The program largely contributes to a systematic account of developments in quality of life in areas of local coomunity(including housing), healthcare and old-age care, with specific regard to empowerment of welfare state actors. This is an under-researched issue in Slovenia inspite of the fact, that the control over quality of life of individuals and communities is among the key challenges in todays social sicences. rocesses and practices of citizen cooperation and empowerment in three domains of welfare state in Slovenia – healthcare, care for elderly and community (including housing). The programme would allow these processes and practices to be observed and comprehended both within the present Slovenian social context as well from the international comparative perspective. Considering the 'democratic deficit' that was found across new member states, Slovenian case could be used for testing hypothesis about the specific features of 'post-socialist countries' in comparisons to other countries and groups of countries/welfare regimes. The programme would develope inovative methods and also provide for a stock of knowledge, on which a variety of applied studies can be based for particular users.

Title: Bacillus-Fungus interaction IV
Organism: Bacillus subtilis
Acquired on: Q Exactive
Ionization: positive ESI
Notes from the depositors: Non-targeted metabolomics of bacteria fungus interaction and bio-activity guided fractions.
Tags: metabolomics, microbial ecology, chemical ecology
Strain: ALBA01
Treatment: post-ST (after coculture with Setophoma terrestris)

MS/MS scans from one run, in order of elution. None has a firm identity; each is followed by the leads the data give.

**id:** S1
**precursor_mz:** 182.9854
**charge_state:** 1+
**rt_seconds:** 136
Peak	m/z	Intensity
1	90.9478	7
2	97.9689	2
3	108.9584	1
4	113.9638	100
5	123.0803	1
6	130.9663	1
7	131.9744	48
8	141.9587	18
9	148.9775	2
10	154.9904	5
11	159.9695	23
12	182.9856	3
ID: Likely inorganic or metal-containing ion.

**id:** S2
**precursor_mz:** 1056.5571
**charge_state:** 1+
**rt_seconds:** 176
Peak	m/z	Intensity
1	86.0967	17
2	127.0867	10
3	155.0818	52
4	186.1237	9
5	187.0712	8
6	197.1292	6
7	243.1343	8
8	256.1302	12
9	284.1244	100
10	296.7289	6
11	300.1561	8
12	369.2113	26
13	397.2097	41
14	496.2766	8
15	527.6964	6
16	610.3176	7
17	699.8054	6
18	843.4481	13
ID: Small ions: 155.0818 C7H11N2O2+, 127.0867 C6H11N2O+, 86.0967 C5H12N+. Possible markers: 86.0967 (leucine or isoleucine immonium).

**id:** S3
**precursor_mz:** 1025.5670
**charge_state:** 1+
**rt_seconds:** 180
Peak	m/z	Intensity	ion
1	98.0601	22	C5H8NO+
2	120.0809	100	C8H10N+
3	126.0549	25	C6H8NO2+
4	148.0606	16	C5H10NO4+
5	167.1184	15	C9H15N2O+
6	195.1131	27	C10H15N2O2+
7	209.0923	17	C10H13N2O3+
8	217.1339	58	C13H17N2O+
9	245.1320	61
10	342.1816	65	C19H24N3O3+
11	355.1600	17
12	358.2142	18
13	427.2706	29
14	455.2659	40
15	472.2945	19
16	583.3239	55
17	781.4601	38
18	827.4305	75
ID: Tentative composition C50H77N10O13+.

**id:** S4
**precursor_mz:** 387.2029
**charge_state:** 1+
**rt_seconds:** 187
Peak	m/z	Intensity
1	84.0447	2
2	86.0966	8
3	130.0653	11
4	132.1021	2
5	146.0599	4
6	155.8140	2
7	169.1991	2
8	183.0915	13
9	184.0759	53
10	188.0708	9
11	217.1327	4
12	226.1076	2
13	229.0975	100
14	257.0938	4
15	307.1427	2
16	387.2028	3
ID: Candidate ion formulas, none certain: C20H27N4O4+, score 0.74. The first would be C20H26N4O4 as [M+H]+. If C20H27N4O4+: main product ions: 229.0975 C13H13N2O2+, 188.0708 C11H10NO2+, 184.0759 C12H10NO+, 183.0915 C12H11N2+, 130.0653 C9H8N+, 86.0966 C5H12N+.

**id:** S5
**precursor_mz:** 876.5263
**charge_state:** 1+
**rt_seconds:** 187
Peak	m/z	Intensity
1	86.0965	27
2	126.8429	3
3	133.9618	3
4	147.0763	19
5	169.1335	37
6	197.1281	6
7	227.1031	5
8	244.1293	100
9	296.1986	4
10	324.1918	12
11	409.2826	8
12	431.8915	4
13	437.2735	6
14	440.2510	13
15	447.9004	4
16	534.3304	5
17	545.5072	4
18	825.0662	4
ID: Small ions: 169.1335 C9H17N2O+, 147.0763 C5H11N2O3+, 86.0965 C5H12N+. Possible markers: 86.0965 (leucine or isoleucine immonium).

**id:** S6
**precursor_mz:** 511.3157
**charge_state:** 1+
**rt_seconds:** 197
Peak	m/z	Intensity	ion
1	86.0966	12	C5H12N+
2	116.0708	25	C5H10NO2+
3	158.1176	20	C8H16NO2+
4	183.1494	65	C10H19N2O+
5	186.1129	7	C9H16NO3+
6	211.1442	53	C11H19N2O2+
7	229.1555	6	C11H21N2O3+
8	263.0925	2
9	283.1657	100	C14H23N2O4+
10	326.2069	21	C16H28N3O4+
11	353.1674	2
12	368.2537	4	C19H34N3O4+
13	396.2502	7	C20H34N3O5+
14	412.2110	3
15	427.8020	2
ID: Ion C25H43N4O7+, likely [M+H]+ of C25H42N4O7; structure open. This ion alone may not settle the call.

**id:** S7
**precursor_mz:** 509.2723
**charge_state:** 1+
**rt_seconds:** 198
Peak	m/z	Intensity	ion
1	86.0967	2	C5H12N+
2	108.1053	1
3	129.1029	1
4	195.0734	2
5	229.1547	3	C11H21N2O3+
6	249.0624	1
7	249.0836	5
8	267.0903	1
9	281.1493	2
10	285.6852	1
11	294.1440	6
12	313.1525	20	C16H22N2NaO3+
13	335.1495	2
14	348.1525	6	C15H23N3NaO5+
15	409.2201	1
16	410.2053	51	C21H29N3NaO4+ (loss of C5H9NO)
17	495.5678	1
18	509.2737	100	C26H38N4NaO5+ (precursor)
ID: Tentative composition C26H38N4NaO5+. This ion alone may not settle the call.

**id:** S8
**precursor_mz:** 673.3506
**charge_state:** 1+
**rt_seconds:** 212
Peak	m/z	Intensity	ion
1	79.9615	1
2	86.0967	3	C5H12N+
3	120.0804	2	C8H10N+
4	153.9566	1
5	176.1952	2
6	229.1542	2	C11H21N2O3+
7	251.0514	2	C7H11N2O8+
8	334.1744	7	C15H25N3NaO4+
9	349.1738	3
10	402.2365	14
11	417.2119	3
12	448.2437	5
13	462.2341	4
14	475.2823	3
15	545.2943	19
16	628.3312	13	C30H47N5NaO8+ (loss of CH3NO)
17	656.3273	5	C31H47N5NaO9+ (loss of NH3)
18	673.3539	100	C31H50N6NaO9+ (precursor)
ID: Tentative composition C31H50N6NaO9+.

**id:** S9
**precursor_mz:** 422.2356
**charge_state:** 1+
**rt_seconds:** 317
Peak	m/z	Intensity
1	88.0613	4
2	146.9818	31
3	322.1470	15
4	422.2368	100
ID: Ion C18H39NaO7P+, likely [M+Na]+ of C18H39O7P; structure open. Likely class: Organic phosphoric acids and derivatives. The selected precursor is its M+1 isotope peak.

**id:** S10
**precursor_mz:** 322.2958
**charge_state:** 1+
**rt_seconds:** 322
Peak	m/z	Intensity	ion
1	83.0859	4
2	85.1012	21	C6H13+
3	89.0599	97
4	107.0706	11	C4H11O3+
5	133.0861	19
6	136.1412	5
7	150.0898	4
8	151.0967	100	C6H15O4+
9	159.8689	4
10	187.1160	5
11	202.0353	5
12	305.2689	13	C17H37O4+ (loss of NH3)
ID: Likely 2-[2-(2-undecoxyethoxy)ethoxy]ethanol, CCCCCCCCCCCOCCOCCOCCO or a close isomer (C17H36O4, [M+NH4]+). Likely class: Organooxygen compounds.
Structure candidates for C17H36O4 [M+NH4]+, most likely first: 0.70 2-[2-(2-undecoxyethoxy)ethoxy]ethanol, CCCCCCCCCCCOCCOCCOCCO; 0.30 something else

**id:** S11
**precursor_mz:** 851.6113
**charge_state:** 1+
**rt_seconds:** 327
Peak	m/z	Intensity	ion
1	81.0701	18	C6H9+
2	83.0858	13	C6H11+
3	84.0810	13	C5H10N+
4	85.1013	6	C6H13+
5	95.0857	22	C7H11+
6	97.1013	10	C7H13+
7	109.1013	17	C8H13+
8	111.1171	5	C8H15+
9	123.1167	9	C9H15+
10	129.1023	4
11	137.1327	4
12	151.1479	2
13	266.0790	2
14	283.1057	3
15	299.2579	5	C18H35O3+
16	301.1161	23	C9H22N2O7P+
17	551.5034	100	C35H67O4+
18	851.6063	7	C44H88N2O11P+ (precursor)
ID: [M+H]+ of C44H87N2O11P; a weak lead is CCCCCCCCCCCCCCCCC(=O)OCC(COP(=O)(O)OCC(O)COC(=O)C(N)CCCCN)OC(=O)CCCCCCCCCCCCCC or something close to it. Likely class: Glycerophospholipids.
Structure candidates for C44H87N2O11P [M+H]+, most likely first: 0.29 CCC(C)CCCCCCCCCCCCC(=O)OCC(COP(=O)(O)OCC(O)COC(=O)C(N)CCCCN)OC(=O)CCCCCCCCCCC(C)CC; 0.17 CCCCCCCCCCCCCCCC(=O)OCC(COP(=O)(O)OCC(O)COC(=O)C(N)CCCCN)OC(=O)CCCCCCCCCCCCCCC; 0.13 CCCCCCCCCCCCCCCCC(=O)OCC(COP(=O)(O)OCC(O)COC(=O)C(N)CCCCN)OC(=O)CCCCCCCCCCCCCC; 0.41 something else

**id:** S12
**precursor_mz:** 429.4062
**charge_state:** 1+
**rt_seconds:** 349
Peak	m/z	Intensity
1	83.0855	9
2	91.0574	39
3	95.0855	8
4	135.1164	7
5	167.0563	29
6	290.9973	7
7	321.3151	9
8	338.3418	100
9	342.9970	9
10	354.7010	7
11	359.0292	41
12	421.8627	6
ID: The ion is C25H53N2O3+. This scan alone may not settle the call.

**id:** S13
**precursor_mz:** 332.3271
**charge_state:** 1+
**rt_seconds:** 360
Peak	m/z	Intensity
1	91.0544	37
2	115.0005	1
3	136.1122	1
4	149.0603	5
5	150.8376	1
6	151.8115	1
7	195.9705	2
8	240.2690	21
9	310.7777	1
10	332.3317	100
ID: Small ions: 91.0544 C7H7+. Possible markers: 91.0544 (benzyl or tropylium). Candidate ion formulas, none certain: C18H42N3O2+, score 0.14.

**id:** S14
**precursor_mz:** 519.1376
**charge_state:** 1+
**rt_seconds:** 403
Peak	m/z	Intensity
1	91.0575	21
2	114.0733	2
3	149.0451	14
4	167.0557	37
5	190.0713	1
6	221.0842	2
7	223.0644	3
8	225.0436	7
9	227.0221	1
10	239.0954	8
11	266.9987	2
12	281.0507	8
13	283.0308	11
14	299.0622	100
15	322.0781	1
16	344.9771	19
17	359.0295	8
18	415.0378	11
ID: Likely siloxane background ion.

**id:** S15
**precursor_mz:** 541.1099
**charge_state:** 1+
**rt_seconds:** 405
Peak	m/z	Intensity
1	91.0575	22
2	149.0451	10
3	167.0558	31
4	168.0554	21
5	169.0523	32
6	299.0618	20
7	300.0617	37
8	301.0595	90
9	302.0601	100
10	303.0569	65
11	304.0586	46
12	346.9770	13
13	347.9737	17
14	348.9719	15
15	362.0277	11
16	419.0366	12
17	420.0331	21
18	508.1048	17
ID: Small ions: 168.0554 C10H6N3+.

Significance for the country
An insight into processes and practices of empowerment in three welfare state domains - our programme is the first to provide this - can add to efforts to reduce the 'democratic deficit' in the functioning of welfare state in Slovenia. Our findings with regard to good practices as well as to obstacles to empowerment could serve as guidelines for setting more responsive and democratic arrangements on organisational level, where the voice of users/citizens is significant for better services and better communities. For Slovenia the results of our programme is significant also in terms of access to wider knowledge; namely, the programme would secure a critical mass of knowledge that is needed to follow developments in social sciences with regard to empowerment issues.
Most important scientific results Annual report 2014, 2015, final report
Most important socioeconomically and culturally relevant results Annual report 2014, 2015, final report